C: The Kohen proceeded to two goats. By a miracle, they were absolutely identical: in age, in form, in stature. The Kohen drew a lot, and pronounced over one of the goats,

B: “A sin-offering for the Lord!”

C: There is a legend that once when the lot was cast, the other goat approached the Kohen Gadol.

D: Why does my twin brother merit that his blood should serve the Master of all Creation, why I must carry the sins of the Jews off into the wilderness and die for them? Take me instead, for I, too, am without blemish and wish to serve my Creator.

C: You too serve our Master, replied the Kohen. By taking these sins far away, you make it possible for the Shekhinah to dwell with us in this Holy Place for a single moment. Do not worry – you too are serving your Creator.

A: A scarlet thread was tied around the head of the scapegoat, and it was taken aside. The Kohen came to its brother, and made confession for the entire clan of Kohanim. For a second time, in his confession the Kohen spoke the divine Name. Again the people in the outer courts fell upon their faces in reverence. But again the Kohen Gadol knew:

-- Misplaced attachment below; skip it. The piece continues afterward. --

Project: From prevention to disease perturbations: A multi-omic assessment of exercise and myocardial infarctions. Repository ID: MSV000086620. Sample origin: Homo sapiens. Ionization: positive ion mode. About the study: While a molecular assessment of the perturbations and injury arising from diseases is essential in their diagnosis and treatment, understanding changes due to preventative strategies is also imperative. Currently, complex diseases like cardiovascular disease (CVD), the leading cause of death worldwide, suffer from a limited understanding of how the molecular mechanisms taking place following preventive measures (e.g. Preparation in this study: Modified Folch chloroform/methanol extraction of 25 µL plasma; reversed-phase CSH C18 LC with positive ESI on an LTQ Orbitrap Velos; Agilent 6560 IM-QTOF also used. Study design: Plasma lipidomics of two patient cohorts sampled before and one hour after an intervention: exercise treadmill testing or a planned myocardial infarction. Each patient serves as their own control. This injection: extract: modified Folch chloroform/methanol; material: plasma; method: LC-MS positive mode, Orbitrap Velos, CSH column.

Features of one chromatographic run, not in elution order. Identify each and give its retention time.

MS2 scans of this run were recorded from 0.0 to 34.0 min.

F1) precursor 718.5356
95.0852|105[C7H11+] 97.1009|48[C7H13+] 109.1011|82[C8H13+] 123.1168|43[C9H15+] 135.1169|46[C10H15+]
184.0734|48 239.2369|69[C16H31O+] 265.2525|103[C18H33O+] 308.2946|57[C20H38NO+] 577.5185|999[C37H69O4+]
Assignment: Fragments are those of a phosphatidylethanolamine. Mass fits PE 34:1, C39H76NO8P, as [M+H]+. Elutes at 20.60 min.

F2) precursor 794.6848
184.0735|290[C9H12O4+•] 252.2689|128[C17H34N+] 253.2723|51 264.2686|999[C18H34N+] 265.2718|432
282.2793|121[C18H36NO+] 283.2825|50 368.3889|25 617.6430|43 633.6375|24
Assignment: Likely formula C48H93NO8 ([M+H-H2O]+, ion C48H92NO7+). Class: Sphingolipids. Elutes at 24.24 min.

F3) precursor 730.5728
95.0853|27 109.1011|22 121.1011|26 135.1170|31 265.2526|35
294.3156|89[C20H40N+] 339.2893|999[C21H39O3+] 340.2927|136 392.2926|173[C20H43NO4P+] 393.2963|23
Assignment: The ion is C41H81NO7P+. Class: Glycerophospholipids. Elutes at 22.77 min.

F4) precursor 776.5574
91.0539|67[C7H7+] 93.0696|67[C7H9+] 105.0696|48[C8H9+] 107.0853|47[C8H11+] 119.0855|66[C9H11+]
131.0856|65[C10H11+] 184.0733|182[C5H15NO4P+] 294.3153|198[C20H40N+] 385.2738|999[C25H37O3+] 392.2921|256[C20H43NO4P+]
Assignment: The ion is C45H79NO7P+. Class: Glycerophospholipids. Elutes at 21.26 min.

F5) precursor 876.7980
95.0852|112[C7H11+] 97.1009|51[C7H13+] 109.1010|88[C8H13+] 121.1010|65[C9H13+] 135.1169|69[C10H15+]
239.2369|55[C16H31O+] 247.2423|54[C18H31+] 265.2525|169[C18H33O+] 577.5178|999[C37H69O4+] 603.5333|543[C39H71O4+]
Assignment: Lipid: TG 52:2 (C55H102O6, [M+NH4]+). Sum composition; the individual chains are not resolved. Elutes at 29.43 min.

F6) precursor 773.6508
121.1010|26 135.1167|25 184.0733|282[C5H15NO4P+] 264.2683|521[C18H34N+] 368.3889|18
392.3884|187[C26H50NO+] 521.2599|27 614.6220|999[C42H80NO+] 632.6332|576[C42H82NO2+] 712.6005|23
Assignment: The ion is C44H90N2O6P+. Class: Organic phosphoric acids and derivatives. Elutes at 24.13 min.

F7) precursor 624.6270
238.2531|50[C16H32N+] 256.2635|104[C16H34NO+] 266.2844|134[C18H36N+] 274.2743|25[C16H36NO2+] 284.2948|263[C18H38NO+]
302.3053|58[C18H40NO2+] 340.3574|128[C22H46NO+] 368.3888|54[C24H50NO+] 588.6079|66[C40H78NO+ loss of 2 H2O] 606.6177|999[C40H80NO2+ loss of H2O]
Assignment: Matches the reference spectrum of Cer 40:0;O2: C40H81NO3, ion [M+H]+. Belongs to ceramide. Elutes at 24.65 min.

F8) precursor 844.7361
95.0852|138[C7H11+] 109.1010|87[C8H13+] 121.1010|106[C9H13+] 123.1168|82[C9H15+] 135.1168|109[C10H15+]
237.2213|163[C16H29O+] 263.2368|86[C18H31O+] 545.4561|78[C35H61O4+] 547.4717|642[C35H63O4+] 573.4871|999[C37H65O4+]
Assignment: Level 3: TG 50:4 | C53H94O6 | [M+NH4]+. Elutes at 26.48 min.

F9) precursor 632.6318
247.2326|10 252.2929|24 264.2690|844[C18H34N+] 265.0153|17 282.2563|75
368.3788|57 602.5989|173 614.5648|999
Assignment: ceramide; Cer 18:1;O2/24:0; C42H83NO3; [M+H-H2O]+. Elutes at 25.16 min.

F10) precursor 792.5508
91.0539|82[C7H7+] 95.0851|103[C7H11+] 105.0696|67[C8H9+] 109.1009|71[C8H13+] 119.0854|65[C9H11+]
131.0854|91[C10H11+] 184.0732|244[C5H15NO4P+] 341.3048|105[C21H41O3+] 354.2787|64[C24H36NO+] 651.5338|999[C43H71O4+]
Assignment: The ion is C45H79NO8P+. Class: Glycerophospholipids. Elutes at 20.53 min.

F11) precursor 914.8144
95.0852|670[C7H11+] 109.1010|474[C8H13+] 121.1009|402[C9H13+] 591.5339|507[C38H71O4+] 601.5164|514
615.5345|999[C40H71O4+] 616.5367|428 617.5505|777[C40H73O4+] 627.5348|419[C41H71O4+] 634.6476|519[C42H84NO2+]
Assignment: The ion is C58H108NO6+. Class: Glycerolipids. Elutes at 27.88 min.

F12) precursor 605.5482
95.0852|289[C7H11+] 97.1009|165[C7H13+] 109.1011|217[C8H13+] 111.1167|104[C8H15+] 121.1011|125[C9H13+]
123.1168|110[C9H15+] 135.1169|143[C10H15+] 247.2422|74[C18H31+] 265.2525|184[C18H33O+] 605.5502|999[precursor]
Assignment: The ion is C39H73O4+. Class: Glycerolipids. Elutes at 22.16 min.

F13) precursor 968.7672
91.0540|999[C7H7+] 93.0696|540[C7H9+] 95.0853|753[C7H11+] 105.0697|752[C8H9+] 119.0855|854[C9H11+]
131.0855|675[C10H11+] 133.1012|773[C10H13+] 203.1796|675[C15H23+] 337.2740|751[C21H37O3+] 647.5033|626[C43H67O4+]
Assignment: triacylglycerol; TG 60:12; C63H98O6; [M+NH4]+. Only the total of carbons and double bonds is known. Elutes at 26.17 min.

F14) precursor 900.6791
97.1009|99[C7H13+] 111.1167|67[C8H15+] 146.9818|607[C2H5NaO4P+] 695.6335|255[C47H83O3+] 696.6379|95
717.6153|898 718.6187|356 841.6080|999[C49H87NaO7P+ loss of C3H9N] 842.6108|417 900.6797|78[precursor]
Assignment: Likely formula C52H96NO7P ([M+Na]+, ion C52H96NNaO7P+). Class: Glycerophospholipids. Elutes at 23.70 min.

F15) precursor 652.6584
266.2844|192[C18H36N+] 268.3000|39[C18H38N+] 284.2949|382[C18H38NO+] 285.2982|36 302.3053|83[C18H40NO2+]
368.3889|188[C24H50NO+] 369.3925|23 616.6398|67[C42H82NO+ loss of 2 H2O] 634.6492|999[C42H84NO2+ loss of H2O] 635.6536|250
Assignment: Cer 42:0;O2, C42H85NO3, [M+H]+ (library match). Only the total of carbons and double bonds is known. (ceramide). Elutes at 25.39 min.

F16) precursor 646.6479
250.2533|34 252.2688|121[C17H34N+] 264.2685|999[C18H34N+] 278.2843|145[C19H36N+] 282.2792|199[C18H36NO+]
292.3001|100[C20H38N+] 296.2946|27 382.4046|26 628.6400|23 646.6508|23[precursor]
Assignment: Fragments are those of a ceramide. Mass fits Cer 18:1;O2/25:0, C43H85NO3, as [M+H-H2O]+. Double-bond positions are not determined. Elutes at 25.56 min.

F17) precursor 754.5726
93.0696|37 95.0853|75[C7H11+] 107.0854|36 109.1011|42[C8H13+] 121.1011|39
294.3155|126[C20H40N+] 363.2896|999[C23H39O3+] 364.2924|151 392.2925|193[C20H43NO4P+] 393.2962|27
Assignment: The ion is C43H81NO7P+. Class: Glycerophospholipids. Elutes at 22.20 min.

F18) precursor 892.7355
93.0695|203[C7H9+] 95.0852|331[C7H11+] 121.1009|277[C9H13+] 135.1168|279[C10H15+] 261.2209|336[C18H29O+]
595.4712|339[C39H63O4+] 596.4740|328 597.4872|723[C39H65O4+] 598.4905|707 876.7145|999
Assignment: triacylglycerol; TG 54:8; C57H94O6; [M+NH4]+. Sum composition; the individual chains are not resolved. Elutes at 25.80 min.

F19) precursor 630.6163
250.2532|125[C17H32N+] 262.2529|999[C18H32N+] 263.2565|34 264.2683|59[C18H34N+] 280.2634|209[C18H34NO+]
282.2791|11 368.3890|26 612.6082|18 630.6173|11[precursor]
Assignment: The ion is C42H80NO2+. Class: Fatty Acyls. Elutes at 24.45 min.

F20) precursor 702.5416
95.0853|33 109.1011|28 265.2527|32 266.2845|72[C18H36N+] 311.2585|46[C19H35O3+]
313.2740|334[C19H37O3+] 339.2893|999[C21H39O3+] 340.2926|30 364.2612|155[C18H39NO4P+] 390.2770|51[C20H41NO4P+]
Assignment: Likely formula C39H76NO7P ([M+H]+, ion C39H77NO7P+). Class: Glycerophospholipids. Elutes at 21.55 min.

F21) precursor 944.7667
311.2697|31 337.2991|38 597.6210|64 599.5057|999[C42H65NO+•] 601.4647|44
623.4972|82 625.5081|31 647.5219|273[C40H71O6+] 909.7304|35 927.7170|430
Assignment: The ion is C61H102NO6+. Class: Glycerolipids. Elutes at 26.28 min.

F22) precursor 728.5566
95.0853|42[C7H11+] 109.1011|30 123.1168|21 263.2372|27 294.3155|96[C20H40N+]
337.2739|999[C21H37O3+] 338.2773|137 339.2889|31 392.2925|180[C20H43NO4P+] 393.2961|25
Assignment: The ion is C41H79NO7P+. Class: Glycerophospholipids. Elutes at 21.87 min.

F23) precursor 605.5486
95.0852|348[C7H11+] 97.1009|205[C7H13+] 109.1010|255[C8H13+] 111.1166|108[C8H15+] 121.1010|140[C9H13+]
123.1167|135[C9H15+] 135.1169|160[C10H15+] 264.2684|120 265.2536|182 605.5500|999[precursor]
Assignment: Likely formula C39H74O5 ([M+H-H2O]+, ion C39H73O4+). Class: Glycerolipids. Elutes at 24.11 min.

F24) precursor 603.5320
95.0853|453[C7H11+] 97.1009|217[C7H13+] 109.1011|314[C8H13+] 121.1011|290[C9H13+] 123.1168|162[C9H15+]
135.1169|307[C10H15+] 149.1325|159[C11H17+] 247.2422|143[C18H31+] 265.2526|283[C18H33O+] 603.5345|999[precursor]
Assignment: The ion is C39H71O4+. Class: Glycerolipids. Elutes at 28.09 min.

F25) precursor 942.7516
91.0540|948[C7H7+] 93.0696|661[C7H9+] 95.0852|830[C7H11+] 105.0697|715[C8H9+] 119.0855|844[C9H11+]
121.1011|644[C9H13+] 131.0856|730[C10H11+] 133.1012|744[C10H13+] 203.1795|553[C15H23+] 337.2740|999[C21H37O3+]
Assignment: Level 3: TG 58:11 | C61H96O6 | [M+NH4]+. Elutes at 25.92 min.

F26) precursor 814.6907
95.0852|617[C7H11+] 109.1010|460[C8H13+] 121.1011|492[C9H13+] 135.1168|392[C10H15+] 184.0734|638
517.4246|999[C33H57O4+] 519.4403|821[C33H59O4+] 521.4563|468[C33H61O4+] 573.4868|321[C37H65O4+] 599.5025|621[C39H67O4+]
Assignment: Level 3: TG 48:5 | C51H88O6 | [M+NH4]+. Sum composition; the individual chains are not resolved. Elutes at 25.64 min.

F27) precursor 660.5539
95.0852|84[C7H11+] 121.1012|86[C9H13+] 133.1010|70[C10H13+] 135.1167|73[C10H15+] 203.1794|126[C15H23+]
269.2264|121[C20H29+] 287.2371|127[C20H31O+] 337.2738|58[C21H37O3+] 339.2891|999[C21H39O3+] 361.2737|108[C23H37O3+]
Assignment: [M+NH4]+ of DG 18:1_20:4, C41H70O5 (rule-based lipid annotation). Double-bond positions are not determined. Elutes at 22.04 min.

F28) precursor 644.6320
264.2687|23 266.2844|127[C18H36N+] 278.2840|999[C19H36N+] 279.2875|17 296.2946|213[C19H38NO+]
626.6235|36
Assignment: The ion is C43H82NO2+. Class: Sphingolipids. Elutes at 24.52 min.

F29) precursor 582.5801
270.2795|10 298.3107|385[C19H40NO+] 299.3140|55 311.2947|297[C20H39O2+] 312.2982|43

B: No, this is not it. I have made the sounds, but I have not spoken the Name.

C: Now it was time to enter the Kodesh Ha-kodashim.

D: He took the firepan, full of hot coals. He put incense on it. In his other hand, the Kohen held the blood of the bull over which he had confessed his own sins. Quickly, the Kohen entered the Kodesh Ha-kodashim.

A: As he crossed from the Holy Place to the Most Holy Place, all of a sudden the incense lit up, and a cloud of smoke filled the Kodesh Ha-kodashim. The Kohen sprinkled the blood of the bull into the cloud.

C: He was enveloped in the cloud. He could see nothing, hear nothing.

A: He went out again and returned with the blood of the first goat, which he sprinkled again into the cloud. The cloud became thicker.